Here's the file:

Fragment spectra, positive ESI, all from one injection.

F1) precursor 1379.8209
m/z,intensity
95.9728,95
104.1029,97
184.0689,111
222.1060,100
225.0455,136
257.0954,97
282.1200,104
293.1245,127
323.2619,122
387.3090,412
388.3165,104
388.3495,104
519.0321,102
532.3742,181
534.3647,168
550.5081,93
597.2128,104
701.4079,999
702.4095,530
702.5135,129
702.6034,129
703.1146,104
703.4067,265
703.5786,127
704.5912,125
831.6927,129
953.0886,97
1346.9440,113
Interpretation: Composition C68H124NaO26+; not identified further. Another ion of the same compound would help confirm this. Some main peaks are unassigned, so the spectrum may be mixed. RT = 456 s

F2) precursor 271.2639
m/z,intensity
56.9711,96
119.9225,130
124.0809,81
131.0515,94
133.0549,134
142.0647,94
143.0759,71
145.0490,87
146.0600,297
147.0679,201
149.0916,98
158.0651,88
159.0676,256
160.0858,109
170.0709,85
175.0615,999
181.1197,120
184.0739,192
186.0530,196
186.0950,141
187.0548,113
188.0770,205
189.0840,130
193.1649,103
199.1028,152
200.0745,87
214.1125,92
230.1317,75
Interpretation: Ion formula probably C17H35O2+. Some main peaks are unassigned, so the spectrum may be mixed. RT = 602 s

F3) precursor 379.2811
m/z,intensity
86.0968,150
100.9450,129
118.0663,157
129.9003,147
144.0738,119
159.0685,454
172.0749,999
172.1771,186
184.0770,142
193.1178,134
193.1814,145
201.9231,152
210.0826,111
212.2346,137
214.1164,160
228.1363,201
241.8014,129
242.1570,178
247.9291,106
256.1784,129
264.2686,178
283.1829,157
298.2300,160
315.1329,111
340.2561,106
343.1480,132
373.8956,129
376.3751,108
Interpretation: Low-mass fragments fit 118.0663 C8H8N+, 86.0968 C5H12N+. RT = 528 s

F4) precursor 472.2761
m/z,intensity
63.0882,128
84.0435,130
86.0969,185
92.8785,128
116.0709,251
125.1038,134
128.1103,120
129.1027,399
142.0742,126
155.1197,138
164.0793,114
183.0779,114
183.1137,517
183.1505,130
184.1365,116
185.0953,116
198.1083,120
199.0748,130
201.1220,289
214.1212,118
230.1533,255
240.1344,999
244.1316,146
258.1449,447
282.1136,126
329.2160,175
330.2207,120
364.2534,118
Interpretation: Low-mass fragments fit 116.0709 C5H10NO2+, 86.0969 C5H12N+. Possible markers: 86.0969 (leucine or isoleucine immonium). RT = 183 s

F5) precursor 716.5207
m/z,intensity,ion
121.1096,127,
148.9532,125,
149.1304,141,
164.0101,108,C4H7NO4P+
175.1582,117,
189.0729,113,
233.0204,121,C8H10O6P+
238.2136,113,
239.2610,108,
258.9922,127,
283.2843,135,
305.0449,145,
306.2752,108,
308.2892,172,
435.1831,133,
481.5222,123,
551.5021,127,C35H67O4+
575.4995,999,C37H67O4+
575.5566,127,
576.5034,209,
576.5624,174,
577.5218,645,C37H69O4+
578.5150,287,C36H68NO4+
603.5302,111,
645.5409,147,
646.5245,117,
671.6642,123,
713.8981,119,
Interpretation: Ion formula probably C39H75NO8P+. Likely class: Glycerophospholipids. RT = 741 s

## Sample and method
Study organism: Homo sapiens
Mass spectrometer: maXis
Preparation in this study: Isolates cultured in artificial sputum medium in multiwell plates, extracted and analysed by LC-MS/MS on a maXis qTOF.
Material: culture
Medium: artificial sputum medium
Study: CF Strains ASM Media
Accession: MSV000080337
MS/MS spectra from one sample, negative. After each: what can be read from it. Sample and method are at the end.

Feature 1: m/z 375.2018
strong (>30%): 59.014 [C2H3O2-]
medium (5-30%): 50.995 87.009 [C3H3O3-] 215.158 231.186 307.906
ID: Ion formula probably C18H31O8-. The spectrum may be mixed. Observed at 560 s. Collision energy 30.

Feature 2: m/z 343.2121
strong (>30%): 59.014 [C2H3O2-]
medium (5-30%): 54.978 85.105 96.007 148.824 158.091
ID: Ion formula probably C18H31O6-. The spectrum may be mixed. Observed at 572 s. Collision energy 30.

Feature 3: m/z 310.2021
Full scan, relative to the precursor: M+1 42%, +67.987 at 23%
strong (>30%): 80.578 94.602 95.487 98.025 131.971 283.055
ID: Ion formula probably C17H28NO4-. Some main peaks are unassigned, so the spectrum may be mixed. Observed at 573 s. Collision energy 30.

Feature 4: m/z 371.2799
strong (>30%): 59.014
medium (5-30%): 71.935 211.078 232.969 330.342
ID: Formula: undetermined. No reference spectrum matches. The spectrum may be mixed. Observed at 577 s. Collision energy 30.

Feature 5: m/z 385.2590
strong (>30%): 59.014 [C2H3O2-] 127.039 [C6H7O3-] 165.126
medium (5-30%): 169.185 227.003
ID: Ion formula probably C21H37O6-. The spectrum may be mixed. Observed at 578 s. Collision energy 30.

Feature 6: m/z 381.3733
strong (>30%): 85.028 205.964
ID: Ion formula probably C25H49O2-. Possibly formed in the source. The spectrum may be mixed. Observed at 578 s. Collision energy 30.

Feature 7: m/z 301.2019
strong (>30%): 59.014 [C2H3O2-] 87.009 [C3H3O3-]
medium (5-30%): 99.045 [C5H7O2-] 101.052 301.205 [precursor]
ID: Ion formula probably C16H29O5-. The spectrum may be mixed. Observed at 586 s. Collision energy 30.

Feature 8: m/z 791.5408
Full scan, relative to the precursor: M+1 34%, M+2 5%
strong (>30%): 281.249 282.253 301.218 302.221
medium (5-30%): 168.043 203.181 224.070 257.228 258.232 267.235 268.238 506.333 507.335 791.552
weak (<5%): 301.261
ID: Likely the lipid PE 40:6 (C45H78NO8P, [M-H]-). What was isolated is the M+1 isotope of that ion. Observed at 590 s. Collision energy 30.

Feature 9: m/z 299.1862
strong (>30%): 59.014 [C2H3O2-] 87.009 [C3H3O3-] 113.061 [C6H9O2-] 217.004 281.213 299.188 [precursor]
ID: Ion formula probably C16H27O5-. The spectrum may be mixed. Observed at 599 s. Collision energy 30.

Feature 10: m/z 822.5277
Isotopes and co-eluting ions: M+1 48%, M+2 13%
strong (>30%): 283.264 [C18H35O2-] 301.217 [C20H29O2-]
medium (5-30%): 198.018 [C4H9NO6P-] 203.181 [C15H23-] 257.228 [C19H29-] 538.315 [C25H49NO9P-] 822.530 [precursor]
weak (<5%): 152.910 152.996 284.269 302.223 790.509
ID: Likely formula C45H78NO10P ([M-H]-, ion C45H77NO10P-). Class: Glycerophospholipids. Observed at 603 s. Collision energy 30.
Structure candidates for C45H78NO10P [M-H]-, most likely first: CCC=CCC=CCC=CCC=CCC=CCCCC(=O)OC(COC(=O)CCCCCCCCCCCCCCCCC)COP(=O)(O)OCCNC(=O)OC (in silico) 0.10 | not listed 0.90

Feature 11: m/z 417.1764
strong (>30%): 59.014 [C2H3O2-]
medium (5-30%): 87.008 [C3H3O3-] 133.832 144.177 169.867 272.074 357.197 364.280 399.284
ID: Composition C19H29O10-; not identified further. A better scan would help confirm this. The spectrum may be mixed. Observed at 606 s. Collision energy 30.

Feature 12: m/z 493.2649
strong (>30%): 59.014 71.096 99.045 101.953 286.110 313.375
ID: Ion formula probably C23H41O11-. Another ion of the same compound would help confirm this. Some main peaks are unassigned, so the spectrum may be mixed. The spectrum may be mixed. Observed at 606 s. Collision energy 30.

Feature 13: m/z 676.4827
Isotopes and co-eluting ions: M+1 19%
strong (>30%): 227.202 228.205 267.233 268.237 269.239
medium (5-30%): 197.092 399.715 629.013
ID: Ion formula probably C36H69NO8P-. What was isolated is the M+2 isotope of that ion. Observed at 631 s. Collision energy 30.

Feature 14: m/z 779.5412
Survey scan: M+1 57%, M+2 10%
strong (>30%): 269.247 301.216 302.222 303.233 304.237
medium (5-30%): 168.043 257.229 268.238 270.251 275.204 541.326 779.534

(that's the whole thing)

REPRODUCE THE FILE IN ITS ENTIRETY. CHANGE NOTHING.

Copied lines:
Fragment spectra, positive ESI, all from one injection.

F1) precursor 1379.8209
m/z,intensity
95.9728,95
104.1029,97
184.0689,111
222.1060,100
225.0455,136
257.0954,97
282.1200,104
293.1245,127
323.2619,122
387.3090,412
388.3165,104
388.3495,104
519.0321,102
532.3742,181
534.3647,168
550.5081,93
597.2128,104
701.4079,999
702.4095,530
702.5135,129
702.6034,129
703.1146,104
703.4067,265
703.5786,127
704.5912,125
831.6927,129
953.0886,97
1346.9440,113
Interpretation: Composition C68H124NaO26+; not identified further. Another ion of the same compound would help confirm this. Some main peaks are unassigned, so the spectrum may be mixed. RT = 456 s

F2) precursor 271.2639
m/z,intensity
56.9711,96
119.9225,130
124.0809,81
131.0515,94
133.0549,134
142.0647,94
143.0759,71
145.0490,87
146.0600,297
147.0679,201
149.0916,98
158.0651,88
159.0676,256
160.0858,109
170.0709,85
175.0615,999
181.1197,120
184.0739,192
186.0530,196
186.0950,141
187.0548,113
188.0770,205
189.0840,130
193.1649,103
199.1028,152
200.0745,87
214.1125,92
230.1317,75
Interpretation: Ion formula probably C17H35O2+. Some main peaks are unassigned, so the spectrum may be mixed. RT = 602 s

F3) precursor 379.2811
m/z,intensity
86.0968,150
100.9450,129
118.0663,157
129.9003,147
144.0738,119
159.0685,454
172.0749,999
172.1771,186
184.0770,142
193.1178,134
193.1814,145
201.9231,152
210.0826,111
212.2346,137
214.1164,160
228.1363,201
241.8014,129
242.1570,178
247.9291,106
256.1784,129
264.2686,178
283.1829,157
298.2300,160
315.1329,111
340.2561,106
343.1480,132
373.8956,129
376.3751,108
Interpretation: Low-mass fragments fit 118.0663 C8H8N+, 86.0968 C5H12N+. RT = 528 s

F4) precursor 472.2761
m/z,intensity
63.0882,128
84.0435,130
86.0969,185
92.8785,128
116.0709,251
125.1038,134
128.1103,120
129.1027,399
142.0742,126
155.1197,138
164.0793,114
183.0779,114
183.1137,517
183.1505,130
184.1365,116
185.0953,116
198.1083,120
199.0748,130
201.1220,289
214.1212,118
230.1533,255
240.1344,999
244.1316,146
258.1449,447
282.1136,126
329.2160,175
330.2207,120
364.2534,118
Interpretation: Low-mass fragments fit 116.0709 C5H10NO2+, 86.0969 C5H12N+. Possible markers: 86.0969 (leucine or isoleucine immonium). RT = 183 s

F5) precursor 716.5207
m/z,intensity,ion
121.1096,127,
148.9532,125,
149.1304,141,
164.0101,108,C4H7NO4P+
175.1582,117,
189.0729,113,
233.0204,121,C8H10O6P+
238.2136,113,
239.2610,108,
258.9922,127,
283.2843,135,
305.0449,145,
306.2752,108,
308.2892,172,
435.1831,133,
481.5222,123,
551.5021,127,C35H67O4+
575.4995,999,C37H67O4+
575.5566,127,
576.5034,209,
576.5624,174,
577.5218,645,C37H69O4+
578.5150,287,C36H68NO4+
603.5302,111,
645.5409,147,
646.5245,117,
671.6642,123,
713.8981,119,
Interpretation: Ion formula probably C39H75NO8P+. Likely class: Glycerophospholipids. RT = 741 s

## Sample and method
Study organism: Homo sapiens
Mass spectrometer: maXis
Preparation in this study: Isolates cultured in artificial sputum medium in multiwell plates, extracted and analysed by LC-MS/MS on a maXis qTOF.
Material: culture
Medium: artificial sputum medium
Study: CF Strains ASM Media
Accession: MSV000080337
MS/MS spectra from one sample, negative. After each: what can be read from it. Sample and method are at the end.

Feature 1: m/z 375.2018
strong (>30%): 59.014 [C2H3O2-]
medium (5-30%): 50.995 87.009 [C3H3O3-] 215.158 231.186 307.906
ID: Ion formula probably C18H31O8-. The spectrum may be mixed. Observed at 560 s. Collision energy 30.

Feature 2: m/z 343.2121
strong (>30%): 59.014 [C2H3O2-]
medium (5-30%): 54.978 85.105 96.007 148.824 158.091
ID: Ion formula probably C18H31O6-. The spectrum may be mixed. Observed at 572 s. Collision energy 30.

Feature 3: m/z 310.2021
Full scan, relative to the precursor: M+1 42%, +67.987 at 23%
strong (>30%): 80.578 94.602 95.487 98.025 131.971 283.055
ID: Ion formula probably C17H28NO4-. Some main peaks are unassigned, so the spectrum may be mixed. Observed at 573 s. Collision energy 30.

Feature 4: m/z 371.2799
strong (>30%): 59.014
medium (5-30%): 71.935 211.078 232.969 330.342
ID: Formula: undetermined. No reference spectrum matches. The spectrum may be mixed. Observed at 577 s. Collision energy 30.

Feature 5: m/z 385.2590
strong (>30%): 59.014 [C2H3O2-] 127.039 [C6H7O3-] 165.126
medium (5-30%): 169.185 227.003
ID: Ion formula probably C21H37O6-. The spectrum may be mixed. Observed at 578 s. Collision energy 30.

Feature 6: m/z 381.3733
strong (>30%): 85.028 205.964
ID: Ion formula probably C25H49O2-. Possibly formed in the source. The spectrum may be mixed. Observed at 578 s. Collision energy 30.

Feature 7: m/z 301.2019
strong (>30%): 59.014 [C2H3O2-] 87.009 [C3H3O3-]
medium (5-30%): 99.045 [C5H7O2-] 101.052 301.205 [precursor]
ID: Ion formula probably C16H29O5-. The spectrum may be mixed. Observed at 586 s. Collision energy 30.

Feature 8: m/z 791.5408
Full scan, relative to the precursor: M+1 34%, M+2 5%
strong (>30%): 281.249 282.253 301.218 302.221
medium (5-30%): 168.043 203.181 224.070 257.228 258.232 267.235 268.238 506.333 507.335 791.552
weak (<5%): 301.261
ID: Likely the lipid PE 40:6 (C45H78NO8P, [M-H]-). What was isolated is the M+1 isotope of that ion. Observed at 590 s. Collision energy 30.

Feature 9: m/z 299.1862
strong (>30%): 59.014 [C2H3O2-] 87.009 [C3H3O3-] 113.061 [C6H9O2-] 217.004 281.213 299.188 [precursor]
ID: Ion formula probably C16H27O5-. The spectrum may be mixed. Observed at 599 s. Collision energy 30.

Feature 10: m/z 822.5277
Isotopes and co-eluting ions: M+1 48%, M+2 13%
strong (>30%): 283.264 [C18H35O2-] 301.217 [C20H29O2-]
medium (5-30%): 198.018 [C4H9NO6P-] 203.181 [C15H23-] 257.228 [C19H29-] 538.315 [C25H49NO9P-] 822.530 [precursor]
weak (<5%): 152.910 152.996 284.269 302.223 790.509
ID: Likely formula C45H78NO10P ([M-H]-, ion C45H77NO10P-). Class: Glycerophospholipids. Observed at 603 s. Collision energy 30.
Structure candidates for C45H78NO10P [M-H]-, most likely first: CCC=CCC=CCC=CCC=CCC=CCCCC(=O)OC(COC(=O)CCCCCCCCCCCCCCCCC)COP(=O)(O)OCCNC(=O)OC (in silico) 0.10 | not listed 0.90

Feature 11: m/z 417.1764
strong (>30%): 59.014 [C2H3O2-]
medium (5-30%): 87.008 [C3H3O3-] 133.832 144.177 169.867 272.074 357.197 364.280 399.284
ID: Composition C19H29O10-; not identified further. A better scan would help confirm this. The spectrum may be mixed. Observed at 606 s. Collision energy 30.

Feature 12: m/z 493.2649
strong (>30%): 59.014 71.096 99.045 101.953 286.110 313.375
ID: Ion formula probably C23H41O11-. Another ion of the same compound would help confirm this. Some main peaks are unassigned, so the spectrum may be mixed. The spectrum may be mixed. Observed at 606 s. Collision energy 30.

Feature 13: m/z 676.4827
Isotopes and co-eluting ions: M+1 19%
strong (>30%): 227.202 228.205 267.233 268.237 269.239
medium (5-30%): 197.092 399.715 629.013
ID: Ion formula probably C36H69NO8P-. What was isolated is the M+2 isotope of that ion. Observed at 631 s. Collision energy 30.

Feature 14: m/z 779.5412
Survey scan: M+1 57%, M+2 10%
strong (>30%): 269.247 301.216 302.222 303.233 304.237
medium (5-30%): 168.043 257.229 268.238 270.251 275.204 541.326 779.534